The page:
“Communication is to relationships what breath is to life” – Virginia Satir

Premature Ejaculation

The definition for premature ejaculation has been debated over the years but many experts in the field currently rely on the International Society of Sexual Medicine (ISSM) definition which identifies the following criteria:

• Ejaculation which occurs always or nearly always before or within one minute of vaginal penetration.
• Failure to delay ejaculation during nearly all episodes of vaginal penetration.
• Personal distress, bother, frustration and/or the avoidance of sexual encounters.

Premature ejaculation may be classified as ‘lifelong’ (primary) or ‘acquired’ (secondary):

• Lifelong premature ejaculation is characterised by onset from the first sexual experience and remains a problem during life.
• Acquired premature ejaculation is characterised by a gradual or sudden onset with ejaculation being normal before onset of the problem. Time to ejaculation is short but not usually as fast as in lifelong premature ejaculation.

The ISSM definition only applies to men with lifelong premature ejaculation who have vaginal intercourse. The prevalence of premature ejaculation varies according to definition and is difficult to assess in view of many men not wanting to seek help or even discuss the problem. The EAU reports a prevalence of 20-30%.

Risk factors:
• Premature ejaculation may be anxiety-related. It is therefore more common in young men and early in a relationship.
• Amphetamines, cocaine and dopaminergic drugs may cause PE. Although effective for the treatment of premature ejaculation in some men, sildenafil may also be a cause of premature ejaculation in others.
• Some men affected by PE reported a short frenulum. A frenulectomy can be effective in relieving the problem and a short frenulum should be excluded as a cause of PE.
• Urological causes – e.g., prostatitis.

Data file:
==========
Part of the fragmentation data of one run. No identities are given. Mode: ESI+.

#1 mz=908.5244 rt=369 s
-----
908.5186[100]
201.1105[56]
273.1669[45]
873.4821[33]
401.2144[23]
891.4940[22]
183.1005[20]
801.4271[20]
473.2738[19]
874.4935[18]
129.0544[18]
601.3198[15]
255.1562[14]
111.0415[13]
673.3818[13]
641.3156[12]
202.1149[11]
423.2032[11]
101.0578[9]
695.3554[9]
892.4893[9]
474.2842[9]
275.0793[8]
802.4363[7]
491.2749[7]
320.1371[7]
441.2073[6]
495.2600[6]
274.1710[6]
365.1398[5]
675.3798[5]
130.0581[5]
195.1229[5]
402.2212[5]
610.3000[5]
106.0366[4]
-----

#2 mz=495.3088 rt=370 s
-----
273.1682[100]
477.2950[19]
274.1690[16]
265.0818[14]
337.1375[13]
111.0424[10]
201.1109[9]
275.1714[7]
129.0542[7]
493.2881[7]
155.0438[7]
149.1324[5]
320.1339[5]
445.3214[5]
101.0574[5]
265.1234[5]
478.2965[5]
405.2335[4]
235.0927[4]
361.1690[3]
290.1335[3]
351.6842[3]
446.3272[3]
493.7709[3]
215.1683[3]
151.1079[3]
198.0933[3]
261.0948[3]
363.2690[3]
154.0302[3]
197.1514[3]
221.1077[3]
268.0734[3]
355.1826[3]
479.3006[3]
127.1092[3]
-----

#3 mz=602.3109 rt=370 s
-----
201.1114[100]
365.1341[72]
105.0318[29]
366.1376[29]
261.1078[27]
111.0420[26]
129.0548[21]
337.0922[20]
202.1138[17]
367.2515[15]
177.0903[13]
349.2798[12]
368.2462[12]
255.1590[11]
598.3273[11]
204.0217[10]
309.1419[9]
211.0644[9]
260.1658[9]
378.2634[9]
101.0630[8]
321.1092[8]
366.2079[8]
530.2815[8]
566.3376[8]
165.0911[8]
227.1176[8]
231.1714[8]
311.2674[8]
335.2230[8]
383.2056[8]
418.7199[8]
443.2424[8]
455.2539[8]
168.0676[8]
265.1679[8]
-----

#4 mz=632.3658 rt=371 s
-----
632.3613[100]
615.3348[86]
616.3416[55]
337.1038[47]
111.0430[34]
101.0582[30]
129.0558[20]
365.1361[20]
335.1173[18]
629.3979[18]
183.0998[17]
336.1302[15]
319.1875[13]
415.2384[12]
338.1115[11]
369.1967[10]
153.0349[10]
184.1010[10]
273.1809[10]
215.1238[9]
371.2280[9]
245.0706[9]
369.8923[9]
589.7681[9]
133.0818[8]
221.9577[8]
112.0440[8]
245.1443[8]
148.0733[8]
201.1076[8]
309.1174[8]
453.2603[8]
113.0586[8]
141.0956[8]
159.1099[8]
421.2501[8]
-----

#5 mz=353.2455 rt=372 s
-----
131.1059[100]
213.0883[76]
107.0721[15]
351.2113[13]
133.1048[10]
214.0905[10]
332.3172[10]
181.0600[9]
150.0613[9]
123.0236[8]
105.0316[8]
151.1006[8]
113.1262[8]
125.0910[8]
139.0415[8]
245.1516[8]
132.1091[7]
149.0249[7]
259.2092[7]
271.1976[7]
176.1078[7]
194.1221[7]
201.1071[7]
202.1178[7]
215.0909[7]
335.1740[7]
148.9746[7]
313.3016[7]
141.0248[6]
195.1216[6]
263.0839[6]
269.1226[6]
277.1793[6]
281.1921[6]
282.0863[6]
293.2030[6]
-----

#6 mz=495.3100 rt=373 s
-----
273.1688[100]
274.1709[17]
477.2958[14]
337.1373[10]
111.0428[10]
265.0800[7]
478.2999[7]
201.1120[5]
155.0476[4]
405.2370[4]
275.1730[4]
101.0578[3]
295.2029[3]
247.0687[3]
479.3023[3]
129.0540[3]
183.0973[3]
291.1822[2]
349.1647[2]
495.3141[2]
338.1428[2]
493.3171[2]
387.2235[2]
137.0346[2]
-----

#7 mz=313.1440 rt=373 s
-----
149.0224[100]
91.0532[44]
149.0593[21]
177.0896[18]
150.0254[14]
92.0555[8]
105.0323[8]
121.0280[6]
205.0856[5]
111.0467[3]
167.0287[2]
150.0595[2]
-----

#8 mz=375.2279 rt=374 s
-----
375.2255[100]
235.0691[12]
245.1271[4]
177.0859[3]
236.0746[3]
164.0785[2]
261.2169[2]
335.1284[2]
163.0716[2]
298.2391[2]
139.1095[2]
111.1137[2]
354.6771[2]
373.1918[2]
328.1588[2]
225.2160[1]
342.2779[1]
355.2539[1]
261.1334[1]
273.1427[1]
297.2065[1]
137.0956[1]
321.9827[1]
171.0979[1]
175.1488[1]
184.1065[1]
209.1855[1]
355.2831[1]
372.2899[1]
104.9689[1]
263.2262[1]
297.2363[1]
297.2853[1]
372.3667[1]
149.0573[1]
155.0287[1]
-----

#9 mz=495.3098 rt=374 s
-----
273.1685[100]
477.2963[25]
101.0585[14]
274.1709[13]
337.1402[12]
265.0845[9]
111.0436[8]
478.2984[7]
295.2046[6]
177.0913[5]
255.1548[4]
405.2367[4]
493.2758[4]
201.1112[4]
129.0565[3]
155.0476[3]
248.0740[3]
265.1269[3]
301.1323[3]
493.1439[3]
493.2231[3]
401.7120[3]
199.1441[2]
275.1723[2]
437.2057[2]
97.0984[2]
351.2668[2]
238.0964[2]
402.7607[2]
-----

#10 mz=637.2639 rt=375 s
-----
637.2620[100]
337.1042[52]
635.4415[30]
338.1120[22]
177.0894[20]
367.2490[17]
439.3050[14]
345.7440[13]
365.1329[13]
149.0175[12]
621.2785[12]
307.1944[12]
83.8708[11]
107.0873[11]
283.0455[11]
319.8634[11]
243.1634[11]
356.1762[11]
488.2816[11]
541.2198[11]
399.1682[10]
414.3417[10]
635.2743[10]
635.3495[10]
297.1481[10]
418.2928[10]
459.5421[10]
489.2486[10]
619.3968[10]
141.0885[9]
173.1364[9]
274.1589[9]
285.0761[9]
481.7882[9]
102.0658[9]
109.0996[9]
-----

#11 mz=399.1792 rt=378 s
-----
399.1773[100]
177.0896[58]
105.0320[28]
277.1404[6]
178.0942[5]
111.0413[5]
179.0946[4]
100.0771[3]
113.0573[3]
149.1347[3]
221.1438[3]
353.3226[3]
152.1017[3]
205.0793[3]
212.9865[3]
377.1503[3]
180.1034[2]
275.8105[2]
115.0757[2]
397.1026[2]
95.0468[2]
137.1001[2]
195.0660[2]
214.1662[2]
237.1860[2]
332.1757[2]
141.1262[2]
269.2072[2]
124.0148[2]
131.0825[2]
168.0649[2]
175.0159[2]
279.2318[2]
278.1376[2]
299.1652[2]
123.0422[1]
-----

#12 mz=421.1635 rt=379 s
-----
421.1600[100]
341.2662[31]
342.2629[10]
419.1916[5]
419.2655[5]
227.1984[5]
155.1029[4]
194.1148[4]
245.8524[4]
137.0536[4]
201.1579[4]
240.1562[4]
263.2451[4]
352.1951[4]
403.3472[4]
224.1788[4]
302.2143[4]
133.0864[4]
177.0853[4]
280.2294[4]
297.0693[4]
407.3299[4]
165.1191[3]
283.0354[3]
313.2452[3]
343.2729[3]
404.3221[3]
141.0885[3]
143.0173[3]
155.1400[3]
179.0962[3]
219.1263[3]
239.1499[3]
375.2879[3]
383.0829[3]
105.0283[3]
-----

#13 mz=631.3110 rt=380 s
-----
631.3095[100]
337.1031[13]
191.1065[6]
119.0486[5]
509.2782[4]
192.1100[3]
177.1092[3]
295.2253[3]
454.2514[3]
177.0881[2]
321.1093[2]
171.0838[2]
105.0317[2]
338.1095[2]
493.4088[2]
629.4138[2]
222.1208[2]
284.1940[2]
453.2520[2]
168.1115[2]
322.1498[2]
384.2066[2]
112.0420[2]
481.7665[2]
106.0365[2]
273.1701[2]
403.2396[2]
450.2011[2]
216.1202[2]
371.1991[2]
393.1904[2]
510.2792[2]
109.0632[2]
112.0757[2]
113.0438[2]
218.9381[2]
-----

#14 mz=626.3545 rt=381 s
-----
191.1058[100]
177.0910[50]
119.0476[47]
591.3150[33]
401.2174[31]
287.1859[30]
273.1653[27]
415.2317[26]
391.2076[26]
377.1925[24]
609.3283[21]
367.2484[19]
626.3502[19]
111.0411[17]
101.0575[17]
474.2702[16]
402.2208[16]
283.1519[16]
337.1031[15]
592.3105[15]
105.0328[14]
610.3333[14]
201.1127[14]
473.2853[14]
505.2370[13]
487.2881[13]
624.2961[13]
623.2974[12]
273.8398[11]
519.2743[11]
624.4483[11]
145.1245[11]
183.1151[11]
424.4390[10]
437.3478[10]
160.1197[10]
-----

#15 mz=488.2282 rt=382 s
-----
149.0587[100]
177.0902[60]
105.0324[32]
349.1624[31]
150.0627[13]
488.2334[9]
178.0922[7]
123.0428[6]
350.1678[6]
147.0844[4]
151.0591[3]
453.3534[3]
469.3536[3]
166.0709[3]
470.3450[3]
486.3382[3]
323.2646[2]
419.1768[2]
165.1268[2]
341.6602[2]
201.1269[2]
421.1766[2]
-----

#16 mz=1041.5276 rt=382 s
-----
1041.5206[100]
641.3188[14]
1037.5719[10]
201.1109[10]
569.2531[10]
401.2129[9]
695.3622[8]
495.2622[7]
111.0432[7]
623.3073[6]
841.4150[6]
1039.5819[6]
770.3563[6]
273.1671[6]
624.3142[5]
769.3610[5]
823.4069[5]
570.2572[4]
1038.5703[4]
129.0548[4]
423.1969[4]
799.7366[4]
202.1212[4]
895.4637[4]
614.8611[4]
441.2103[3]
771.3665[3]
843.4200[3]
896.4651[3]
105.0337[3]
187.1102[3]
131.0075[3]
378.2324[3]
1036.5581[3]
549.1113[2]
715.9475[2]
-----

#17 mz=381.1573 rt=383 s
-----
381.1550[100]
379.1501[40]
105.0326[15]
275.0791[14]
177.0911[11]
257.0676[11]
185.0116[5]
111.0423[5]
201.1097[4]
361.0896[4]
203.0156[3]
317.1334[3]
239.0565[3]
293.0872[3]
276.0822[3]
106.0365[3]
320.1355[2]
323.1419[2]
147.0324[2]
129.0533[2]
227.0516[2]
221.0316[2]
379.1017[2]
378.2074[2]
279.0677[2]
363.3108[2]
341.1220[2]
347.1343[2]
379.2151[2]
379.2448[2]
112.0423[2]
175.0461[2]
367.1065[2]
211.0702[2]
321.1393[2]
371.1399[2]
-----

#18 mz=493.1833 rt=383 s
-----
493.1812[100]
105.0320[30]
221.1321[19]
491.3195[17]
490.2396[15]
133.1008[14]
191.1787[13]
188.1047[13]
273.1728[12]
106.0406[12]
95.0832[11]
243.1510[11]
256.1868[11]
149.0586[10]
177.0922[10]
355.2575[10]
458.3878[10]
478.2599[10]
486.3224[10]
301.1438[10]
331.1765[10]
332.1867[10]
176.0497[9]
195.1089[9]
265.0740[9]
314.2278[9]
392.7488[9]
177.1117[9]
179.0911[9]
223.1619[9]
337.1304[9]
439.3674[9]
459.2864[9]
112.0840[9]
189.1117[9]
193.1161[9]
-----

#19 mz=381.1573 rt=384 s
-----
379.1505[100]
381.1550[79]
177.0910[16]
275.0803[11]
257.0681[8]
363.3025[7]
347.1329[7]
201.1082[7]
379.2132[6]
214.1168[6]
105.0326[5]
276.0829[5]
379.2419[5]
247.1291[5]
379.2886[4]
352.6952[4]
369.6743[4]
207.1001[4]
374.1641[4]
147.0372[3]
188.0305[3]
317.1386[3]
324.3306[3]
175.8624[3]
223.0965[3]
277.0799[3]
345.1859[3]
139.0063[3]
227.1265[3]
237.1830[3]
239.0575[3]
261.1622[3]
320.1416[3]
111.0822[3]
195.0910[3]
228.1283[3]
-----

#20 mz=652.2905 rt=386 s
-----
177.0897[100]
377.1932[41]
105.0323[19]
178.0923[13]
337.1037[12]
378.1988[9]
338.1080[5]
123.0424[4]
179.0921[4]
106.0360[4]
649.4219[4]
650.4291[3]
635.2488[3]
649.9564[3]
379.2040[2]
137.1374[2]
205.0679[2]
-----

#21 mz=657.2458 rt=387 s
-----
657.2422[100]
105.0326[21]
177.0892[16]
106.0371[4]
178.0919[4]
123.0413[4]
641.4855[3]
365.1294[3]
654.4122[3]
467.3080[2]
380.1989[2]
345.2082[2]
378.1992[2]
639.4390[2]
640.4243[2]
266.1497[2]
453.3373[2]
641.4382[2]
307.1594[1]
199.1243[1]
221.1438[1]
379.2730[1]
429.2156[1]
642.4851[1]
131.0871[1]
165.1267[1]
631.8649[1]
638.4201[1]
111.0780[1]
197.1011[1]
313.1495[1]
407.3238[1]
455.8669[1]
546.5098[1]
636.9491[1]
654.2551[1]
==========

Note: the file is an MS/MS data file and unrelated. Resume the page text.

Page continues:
• Neurological causes – e.g., multiple sclerosis

Treatment:

Treatment should be tailored to the needs of the individual. The condition may be more of an issue in some relationships than others. Psychosexual, psychotherapeutic and relationship therapy may be sufficient.

Medication for PE:

• Selective serotonin reuptake inhibitor (SSRI) antidepressants are the most commonly used (off-label use) but need to be taken daily for 12 weeks before the maximum effect is achieved. Paroxetine, Clomipramine, Sertraline and Fluoxetine have all been shown to be effective.
• Sildenafil (Viagra) is an effective alternative, especially in older men and when associated with erectile dysfunction. Studies suggest that it improves intravaginal latency times, reduces performance anxiety and improves sexual satisfaction.

How to manage Premature Ejaculation:

• More frequent sex (or masturbation): premature ejaculation is more likely if there is a longer gap between sexual intercourse.
• Using a condom to decrease sensation.
• Using a cream with a numbing (anaesthetic) effect might help. It usually does not affect the sensation of the partner and does not decrease the intensity of the man’s orgasm.
• Sex with the woman on top reduces the likelihood of premature ejaculation.
• Squeeze and stop-start techniques: stimulating the penis almost to the point of ejaculation and then stopping. These techniques are often effective but may take a few months to produce any benefit and relapse is common.
• Behavioural treatments are useful for secondary premature ejaculation but are not recommended first-line for lifelong premature ejaculation. They are time-intensive and require commitment from the partner.

Premature ejaculation may have a significant adverse effect on both self-confidence and the relationship. It can lead to sexual dissatisfaction, a feeling that something is missing from the relationship and an impaired sense of intimacy. If the condition remains untreated it can lead to increased irritability, relationship difficulties and to a lack of sexual and emotional intimacy.

Elmari specialises in the following:
  • Sexology
  • Individual Psychotherapy
  • Clinical Hypnotherapy
  • Sex therapy
  • Couples Therapy
  • Relationship/Marital Enrichment
  • Pre-marital Counselling
  • Conflict Resolution and Effective Communication Skills
  • Divorce Counselling
  • Trauma Counselling

 
The diagnoses and treatment of male and female sexual dysfunction, eg
  • Loss of sexual desire
  • Libido differences
  • Sexual Pain Disorders:
    Vaginismus,
    Dyspareunia,
    Vulvadinia ext
  • Inability to reach orgasm
  • Erectile dysfunction
  • Ejaculation control and timing
  • Sexual behaviour disorders
  • General Sexual Problems
  • Sexual Enrichment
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